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From The CriticsReviewer: Tariq M. Malik, MD (University of Chicago Pritzker School of Medicine)
Description: This is a pretty comprehensive collection of pain procedures which are usually performed in a pain clinic. This update of the 2004 edition has 20 additional chapters encompassing new procedures and includes a DVD which demonstrates 10 procedures.
Purpose: The book is meant to teach technical aspects of procedures. It is supposed to be a self help manual of pain procedures. These are very worthy objectives but I am not sure if they have been completely met. The procedures are discussed in very broad terms rather than in a detailed fashion. A lot of nitty-gritty details are missing.
Audience: It is targeted at interventional pain physicians. Many pain fellows will find it very useful, and it includes a few blocks which would be of interest to regional anesthesia practitioners. The author is well known in the field of pain medicine and has many pain books to his credit.
Features: The book's 147 chapters are grouped into eight sections, each of which covers blocks related to one region of the body. The last section contains advanced interventional techniques and covers topics like disc procedures, vertebral augmentation techniques, neuraxial neurolysis, and pump implantation methods. Each chapter covers one pain procedure and discusses indications, relevant anatomy, procedural aspects, and complications. The text is simple and pertinent, and is supplemented by illustrations and fluoro images. Every chapter ends with a paragraph of clinical pearls in which the author tries to make important clinical observations about the procedure and to reiterate important points. The provision of CPT codes with every block also is very helpful. Any chapter can be read under ten minutes. The DVD provides useful real-time visual experience of a few procedures. Somehow, there is no chapter on joint injections, nor is there any discussion of ultrasound guided blocks. There is too much stress on illustrations to explain the blocks when they should have been depicted on real pictures of patients with more fluoro images. Quite a few fluoro images are not clear. Discussions of the blocks are missing quite a few technical details and I doubt anyone can do the procedures solely by reading this book.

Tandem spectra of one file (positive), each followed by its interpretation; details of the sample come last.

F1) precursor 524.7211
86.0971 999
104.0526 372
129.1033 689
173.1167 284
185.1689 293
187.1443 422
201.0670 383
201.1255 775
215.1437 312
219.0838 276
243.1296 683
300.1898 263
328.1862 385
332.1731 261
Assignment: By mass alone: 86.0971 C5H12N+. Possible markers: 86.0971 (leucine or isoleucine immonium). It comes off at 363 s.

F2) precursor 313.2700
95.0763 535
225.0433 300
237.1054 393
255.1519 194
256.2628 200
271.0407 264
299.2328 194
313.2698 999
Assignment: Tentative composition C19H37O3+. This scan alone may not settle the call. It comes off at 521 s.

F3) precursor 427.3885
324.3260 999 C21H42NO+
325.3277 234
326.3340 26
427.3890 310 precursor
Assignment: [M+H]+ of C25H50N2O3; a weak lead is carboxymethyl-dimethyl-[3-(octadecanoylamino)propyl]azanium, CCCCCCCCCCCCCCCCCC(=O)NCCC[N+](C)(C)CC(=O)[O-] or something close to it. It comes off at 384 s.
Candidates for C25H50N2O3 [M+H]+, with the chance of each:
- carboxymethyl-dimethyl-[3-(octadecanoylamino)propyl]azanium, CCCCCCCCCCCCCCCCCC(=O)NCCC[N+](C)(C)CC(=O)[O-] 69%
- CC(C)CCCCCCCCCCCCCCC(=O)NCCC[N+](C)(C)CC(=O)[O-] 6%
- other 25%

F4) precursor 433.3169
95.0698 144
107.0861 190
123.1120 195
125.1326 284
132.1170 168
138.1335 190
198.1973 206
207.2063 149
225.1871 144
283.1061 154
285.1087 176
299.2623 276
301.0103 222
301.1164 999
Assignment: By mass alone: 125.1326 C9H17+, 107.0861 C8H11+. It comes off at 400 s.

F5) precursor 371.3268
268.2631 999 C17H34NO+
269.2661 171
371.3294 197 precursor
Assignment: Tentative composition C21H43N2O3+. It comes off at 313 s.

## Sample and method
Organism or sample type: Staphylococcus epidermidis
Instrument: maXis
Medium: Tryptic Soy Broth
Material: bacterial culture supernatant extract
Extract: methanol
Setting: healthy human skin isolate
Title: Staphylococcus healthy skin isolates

Assessment: This is a good book to have in the office to refresh one's memory before doing an uncommon block. However, in no way will it help teach anyone to do a block if one has not done that block under supervision, especially the advanced interventional pain procedures. Illustrations are good, but fluoro images are insufficient for quite a few procedures. The book lacks a discussion of pulsed radiofrequency. The DVD may be a nice visual aid, but it adds nothing to readers' knowledge because it is poorly directed and viewers cannot see a procedure actually being done in a step-by-step fashion.